9th Through 11th Century Gedolim


Acronym for Ba'al Halachot Gedolot, a Geonic-era halachic work. The authorship of this work is a matter of debate. Some attribute it to Rav Yehudai the son of Shmuel Gaon, who headed the academy in Sura, Babylonia and lived from approximately 820 through 905, while others claim that it was written by Rav Shimon of Kaira.


Rav Hai Gaon

One of the last Geonim, Rav Hai was the head of the academy at Pumbedeita, Babylonia and lived from 969 until 1038. He authored both a commentary on the Talmud as well as a collection of responsa, plus several other smaller works on focused topics. His father, Rav Sherira Gaon, was his teacher and predecessor as head of the academy. His students included Rabbeinu Chananel and Rav Nissim, the head of the academy at Kairouan.


Rabbeinu Chananel

The earliest of the Talmudic commentaries to be printed on the standard page of Talmud, he lived in North Africa and became head of the academy at Kairouan. He lived from 980 until 1050, and was one of the first Rishonim (as a distinct group from their immediate predecessors, the Geonim). His commentary incorporates opinions handed down from the academies in Babylonia and Italy, as well as excerpts from the Jerusalem Talmud and halachic decisions. He learned under his father, Chushiel, as well as Rav Hai Gaon, and he was the teacher of Rav Yitzchak Alfasi (the Rif).



Acronym for Rav Yitzchak the son of Yaakov HaKohen Alfasi (al-fasi, or from Fez, Morocco).He was born in Algeria in 1013, moved shortly thereafter to Fez, and fled to Spain at the age of seventy-five, ultimately settling in Lucena. His major work is his Sefer HaHalachot, an abridged version of the Talmud that incorporates only the sections of the Talmud that deal most directly with the law, leaving out much of the lengthy discussions and anecdotes. Setting a precedent for many later codes of law, his work focused only on laws that were practical in his time, and thus the work does not cover a majority of Zeraim, Kodshim, and Taharot. His teachers included Rabbeinu Chananel and Rav Nissim, and his students included Rav Yehuda HaLevi (Author of the Kuzari) and Rav Yoseif MiGash (teacher of Maimon and His son, Rambam).



Written by Rav Natan the son of Yechiel, who lived in Rome from 1035 until 1106. The Aruch can perhaps be classified as a scholarly Talmudic dictionary, tracing the root of each word and citing the text in which it appears. It draws off of the works of several Geonim and early Rishonim, and was accepted by both Ashkenazic and Sephardic authorities.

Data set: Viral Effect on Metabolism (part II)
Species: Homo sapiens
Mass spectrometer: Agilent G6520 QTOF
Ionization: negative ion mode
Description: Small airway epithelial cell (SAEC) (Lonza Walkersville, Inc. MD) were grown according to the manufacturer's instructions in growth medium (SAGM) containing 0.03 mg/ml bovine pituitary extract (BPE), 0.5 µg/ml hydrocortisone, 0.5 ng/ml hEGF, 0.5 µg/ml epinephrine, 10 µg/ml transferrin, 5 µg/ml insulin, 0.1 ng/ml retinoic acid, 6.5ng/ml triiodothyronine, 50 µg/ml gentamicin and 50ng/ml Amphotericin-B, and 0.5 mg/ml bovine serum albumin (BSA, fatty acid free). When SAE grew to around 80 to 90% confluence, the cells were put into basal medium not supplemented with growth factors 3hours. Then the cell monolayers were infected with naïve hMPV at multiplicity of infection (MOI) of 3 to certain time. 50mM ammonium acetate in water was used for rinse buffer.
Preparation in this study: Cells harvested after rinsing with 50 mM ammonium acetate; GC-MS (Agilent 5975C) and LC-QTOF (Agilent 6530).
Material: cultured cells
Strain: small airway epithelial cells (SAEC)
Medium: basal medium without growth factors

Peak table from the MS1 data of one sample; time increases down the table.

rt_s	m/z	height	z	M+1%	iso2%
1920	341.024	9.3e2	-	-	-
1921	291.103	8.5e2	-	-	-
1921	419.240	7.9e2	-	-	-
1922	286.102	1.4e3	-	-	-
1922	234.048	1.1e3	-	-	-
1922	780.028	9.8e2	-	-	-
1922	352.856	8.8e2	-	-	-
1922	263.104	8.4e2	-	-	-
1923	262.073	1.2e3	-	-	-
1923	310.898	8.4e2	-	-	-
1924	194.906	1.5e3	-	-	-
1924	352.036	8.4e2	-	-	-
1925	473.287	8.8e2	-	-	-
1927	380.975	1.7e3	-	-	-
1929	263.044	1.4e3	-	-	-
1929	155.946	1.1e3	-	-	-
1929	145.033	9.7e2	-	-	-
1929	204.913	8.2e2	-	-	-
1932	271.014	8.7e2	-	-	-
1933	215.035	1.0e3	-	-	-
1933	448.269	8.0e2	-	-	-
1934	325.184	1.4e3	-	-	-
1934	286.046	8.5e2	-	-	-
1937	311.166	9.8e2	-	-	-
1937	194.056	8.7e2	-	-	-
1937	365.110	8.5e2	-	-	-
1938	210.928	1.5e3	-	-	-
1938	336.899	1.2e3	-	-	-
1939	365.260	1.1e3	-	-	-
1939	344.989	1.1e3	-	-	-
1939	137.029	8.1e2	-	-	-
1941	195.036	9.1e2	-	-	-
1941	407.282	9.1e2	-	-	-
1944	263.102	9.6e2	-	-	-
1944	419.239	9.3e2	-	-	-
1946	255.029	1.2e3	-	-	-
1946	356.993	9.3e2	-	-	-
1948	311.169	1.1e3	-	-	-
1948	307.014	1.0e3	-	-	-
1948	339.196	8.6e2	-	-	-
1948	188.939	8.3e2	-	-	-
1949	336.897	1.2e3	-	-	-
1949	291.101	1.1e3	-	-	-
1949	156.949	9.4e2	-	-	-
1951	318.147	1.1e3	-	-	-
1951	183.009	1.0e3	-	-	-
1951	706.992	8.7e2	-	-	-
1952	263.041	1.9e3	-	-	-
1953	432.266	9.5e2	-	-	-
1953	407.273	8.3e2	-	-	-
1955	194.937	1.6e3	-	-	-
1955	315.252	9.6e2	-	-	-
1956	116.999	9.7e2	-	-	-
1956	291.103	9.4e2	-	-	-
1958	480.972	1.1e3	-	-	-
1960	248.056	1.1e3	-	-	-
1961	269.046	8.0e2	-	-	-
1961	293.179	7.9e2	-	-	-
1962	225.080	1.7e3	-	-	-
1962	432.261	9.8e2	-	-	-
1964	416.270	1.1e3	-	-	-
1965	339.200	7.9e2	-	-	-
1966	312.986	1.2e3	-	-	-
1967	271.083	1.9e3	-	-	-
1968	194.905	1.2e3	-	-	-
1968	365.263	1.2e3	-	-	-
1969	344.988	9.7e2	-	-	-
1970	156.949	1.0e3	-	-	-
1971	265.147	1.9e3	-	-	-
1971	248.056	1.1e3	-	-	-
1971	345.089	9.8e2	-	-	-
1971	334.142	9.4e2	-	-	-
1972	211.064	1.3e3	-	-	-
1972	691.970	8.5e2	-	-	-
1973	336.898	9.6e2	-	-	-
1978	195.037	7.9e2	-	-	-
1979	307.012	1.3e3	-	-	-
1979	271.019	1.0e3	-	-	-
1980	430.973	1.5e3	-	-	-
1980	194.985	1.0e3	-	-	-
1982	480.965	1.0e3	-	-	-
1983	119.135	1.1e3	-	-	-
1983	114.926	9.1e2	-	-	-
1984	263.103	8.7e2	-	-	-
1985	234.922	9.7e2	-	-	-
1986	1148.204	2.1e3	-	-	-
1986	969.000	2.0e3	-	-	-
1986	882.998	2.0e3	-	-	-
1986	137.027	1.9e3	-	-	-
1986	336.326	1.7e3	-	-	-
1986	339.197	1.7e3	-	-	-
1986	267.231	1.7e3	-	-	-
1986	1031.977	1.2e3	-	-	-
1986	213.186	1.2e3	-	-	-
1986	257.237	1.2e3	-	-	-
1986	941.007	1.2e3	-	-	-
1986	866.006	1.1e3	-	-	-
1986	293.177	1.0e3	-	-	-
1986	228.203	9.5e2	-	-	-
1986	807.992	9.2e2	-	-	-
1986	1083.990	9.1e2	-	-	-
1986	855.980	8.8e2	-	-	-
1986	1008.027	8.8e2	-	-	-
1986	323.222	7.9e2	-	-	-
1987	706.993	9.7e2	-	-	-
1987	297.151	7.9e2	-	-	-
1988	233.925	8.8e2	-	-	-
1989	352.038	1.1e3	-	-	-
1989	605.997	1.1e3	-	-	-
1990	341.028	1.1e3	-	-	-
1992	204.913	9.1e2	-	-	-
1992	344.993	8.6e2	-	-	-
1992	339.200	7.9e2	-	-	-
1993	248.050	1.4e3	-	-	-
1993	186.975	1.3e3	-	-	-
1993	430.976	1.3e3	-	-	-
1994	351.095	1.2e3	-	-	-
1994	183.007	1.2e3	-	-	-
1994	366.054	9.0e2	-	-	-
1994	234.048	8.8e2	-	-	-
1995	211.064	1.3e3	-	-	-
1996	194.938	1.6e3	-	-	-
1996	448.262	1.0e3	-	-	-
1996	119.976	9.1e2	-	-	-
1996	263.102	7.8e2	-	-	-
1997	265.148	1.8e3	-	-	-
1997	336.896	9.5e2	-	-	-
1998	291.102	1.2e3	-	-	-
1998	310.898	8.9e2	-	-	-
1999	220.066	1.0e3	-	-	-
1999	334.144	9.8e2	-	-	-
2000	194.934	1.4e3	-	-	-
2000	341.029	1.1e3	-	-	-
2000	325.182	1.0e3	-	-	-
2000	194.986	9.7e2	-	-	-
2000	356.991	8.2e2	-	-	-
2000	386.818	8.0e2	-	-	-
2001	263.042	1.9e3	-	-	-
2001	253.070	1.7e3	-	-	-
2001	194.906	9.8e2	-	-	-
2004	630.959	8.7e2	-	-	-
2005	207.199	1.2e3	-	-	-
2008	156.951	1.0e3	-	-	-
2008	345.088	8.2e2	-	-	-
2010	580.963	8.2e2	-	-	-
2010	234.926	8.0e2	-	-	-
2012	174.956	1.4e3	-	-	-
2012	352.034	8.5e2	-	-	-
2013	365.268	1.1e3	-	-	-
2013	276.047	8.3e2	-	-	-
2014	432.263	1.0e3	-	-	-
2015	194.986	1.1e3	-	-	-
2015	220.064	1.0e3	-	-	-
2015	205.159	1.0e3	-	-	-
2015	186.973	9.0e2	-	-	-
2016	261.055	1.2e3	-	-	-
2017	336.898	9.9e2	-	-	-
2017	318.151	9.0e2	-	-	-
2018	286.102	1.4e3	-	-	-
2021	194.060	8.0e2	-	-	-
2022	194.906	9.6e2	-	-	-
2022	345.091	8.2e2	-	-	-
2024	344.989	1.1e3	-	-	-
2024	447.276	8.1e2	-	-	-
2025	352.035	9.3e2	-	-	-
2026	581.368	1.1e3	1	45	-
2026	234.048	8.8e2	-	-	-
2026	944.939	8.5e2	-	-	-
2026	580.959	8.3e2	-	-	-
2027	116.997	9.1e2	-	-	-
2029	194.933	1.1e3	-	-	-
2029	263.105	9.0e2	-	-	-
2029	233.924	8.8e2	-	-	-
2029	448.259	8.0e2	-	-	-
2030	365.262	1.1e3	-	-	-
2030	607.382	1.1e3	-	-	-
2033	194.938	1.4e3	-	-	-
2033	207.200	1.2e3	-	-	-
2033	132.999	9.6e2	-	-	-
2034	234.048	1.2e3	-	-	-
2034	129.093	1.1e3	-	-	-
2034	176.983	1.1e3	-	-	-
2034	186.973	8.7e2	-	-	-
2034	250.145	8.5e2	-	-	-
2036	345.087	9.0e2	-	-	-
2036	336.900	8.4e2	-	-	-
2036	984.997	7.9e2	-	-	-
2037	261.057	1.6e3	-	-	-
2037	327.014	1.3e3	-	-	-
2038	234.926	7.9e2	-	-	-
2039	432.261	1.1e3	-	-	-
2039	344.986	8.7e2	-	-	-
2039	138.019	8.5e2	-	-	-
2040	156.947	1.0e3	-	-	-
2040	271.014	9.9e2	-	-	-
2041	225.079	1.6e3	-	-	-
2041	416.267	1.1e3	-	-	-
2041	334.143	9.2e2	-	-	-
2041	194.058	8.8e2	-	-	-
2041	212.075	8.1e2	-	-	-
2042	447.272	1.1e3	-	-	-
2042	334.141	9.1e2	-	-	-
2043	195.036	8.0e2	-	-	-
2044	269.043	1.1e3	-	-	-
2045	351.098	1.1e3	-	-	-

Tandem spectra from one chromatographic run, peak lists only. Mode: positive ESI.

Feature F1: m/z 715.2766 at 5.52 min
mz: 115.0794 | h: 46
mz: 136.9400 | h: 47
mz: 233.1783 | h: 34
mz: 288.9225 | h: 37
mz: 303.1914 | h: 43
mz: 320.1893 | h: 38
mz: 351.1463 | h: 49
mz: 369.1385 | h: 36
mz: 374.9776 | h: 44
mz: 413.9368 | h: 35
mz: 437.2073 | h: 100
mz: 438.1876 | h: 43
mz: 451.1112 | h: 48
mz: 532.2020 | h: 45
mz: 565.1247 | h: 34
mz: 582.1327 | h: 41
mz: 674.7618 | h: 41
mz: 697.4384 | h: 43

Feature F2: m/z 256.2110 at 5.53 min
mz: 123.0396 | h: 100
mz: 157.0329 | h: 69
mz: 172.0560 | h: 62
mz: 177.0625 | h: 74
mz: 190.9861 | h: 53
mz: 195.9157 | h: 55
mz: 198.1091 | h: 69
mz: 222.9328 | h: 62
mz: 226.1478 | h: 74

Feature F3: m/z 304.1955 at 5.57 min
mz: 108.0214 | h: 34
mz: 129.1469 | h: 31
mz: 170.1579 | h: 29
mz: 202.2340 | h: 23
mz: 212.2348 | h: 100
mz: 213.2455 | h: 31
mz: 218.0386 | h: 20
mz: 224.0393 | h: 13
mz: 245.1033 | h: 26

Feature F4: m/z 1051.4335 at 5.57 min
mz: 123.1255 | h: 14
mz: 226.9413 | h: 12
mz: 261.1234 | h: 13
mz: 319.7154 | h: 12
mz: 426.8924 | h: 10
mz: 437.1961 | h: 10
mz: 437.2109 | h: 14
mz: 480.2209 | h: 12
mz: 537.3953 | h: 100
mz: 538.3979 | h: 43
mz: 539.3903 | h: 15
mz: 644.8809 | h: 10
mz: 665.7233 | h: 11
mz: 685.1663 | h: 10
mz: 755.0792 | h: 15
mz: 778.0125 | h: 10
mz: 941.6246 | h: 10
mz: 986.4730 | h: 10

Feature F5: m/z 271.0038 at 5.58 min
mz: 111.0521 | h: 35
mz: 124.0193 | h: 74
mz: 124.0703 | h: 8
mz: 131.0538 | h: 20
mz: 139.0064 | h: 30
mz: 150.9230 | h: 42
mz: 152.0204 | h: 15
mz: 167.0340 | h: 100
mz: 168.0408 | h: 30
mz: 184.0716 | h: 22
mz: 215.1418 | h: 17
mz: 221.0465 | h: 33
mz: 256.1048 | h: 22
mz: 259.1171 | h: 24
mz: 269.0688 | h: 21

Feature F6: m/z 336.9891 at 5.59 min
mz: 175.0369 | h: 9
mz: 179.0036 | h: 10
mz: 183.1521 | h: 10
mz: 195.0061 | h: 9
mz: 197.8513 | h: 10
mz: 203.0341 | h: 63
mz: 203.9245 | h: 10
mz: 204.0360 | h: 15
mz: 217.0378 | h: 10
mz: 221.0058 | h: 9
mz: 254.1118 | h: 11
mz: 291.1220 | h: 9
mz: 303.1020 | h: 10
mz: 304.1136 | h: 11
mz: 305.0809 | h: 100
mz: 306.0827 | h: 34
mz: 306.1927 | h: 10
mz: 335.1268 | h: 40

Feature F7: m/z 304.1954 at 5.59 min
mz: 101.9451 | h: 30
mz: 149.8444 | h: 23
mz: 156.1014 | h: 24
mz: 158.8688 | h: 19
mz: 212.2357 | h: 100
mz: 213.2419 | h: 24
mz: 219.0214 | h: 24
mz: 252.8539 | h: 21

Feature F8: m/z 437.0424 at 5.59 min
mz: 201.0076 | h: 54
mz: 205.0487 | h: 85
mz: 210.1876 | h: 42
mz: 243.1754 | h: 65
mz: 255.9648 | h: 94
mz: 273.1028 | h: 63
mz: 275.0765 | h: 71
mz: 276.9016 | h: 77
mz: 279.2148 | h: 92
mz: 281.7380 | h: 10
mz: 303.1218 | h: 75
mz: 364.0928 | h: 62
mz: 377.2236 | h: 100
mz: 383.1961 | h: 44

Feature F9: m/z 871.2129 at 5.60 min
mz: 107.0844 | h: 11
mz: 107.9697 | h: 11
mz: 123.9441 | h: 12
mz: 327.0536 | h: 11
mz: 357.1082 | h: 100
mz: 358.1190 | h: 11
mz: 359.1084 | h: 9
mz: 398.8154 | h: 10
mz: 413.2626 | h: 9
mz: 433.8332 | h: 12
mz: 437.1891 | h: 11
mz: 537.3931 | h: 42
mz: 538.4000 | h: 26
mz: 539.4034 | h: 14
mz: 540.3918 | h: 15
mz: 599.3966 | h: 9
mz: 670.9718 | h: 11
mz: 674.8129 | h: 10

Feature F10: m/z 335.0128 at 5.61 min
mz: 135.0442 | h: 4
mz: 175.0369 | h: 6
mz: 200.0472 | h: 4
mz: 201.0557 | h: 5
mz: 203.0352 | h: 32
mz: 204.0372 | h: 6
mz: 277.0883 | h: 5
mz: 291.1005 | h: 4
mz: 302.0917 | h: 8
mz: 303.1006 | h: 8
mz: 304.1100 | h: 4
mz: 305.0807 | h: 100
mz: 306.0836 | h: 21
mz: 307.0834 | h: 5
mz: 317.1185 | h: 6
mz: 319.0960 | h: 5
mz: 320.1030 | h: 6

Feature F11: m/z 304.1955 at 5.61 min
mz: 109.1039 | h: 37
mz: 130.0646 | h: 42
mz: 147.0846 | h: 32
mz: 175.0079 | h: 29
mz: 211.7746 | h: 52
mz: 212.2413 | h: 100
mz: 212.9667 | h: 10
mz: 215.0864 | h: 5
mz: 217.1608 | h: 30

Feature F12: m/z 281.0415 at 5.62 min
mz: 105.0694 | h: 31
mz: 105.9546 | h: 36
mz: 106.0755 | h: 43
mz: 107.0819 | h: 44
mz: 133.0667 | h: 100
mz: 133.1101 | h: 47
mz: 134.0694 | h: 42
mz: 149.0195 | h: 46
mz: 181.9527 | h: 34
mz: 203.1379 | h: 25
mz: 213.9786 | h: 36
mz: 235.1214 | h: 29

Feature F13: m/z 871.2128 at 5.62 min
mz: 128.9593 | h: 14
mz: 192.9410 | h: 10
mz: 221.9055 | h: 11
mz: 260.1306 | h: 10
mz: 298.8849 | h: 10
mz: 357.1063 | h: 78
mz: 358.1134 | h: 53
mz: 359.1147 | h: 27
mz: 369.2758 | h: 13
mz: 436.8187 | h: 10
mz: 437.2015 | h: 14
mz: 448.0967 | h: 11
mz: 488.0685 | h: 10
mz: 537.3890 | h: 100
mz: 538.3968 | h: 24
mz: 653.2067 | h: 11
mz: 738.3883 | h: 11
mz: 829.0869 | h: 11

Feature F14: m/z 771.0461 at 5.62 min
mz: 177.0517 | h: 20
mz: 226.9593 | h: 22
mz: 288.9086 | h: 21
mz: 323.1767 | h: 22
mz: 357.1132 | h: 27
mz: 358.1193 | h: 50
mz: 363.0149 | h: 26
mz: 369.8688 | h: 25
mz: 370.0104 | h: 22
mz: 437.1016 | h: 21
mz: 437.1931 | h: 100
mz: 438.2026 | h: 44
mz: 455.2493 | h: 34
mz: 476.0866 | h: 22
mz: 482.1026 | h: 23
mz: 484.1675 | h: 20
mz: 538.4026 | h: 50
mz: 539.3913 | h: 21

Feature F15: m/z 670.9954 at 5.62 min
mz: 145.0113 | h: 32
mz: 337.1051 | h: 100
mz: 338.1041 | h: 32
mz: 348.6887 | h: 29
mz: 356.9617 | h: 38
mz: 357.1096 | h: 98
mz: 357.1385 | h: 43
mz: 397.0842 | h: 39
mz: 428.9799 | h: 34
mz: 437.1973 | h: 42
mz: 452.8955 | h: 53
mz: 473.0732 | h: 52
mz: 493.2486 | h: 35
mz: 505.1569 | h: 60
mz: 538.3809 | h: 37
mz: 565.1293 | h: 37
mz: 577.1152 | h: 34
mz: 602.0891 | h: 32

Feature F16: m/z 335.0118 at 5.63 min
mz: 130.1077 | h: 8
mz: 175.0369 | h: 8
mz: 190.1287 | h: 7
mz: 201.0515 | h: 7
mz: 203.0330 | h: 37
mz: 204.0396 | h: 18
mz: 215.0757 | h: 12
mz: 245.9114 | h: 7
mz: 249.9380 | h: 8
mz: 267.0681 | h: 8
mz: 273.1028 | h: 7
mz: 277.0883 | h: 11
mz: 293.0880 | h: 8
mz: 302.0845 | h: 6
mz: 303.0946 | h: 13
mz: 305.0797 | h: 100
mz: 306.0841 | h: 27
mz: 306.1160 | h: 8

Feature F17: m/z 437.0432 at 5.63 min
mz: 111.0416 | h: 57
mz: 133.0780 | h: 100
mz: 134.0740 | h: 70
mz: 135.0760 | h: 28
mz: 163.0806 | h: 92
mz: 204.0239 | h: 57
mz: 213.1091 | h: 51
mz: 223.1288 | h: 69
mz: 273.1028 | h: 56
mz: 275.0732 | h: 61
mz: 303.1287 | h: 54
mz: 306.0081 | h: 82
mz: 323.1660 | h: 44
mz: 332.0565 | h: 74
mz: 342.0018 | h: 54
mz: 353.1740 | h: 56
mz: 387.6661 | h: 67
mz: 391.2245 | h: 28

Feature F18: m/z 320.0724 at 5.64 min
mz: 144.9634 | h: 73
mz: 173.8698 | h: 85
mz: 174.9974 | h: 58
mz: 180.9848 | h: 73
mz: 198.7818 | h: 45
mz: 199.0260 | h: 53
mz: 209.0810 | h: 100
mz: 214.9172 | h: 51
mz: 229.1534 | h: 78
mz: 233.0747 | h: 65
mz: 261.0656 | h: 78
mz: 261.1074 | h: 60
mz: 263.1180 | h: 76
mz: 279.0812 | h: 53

Perhaps the best known and most basic of all Rishonim, Rav Shlomo Yitzchaki (son of Yitzchak) lived in Troyes, France from 1040 until 1105. His most important work is his commentary on the Talmud, which appears on the inside margin of almost every page (except for in a few select areas where his commentary is unavailable to us) and is responsible for opening up the Talmud to a much wider range of students than ever before possible. His commentary explains the text phrase by phrase, and thus is an invaluable guide for reading through a page of the Talmud. In addition, Rashi authored an equally famous commentary on the Torah, which incorporates his own views, as well as many Midrashim and grammatical notes. He also wrote a commentary on the rest of the Bible, as well as supplications for mercy written in the wake of the First Crusade (1096), which ravaged many communities in Europe. His grandsons include the Tosafists Rashbam and Rabbeinu Tam, and his students also included Rav Simcha of Vitri and Rav Shemaya.



Rav Shmuel the son of Meir was the grandson of Rashi and lived from 1085 through 1174 in France. His Torah commentary is renown for its stress on the plain meaning of the text, and this approach often led him to state views that were somewhat controversial (thus resulting in the omission of his commentary on the first chapters of Bereishit in many earlier editions of the Chumash). Parts of his commentary on the Talmud have been preserved, and they appear on the pages of most of Bava Batra as well as the last chapter of Pesachim. He learned from his grandfather and from Riva, and was the teacher of his brother Rabbeinu Tam.



Rav Eliezer the son of Natan was a Tosafist who lived in Germany from 1090 until 1170. His main work is entitled Even HaEzer, and is comprised of his halachic decisions, responsa, and a commentary on the prayerbook. He also wrote several liturgical poems. Among his students was his grandson Ra'avyah.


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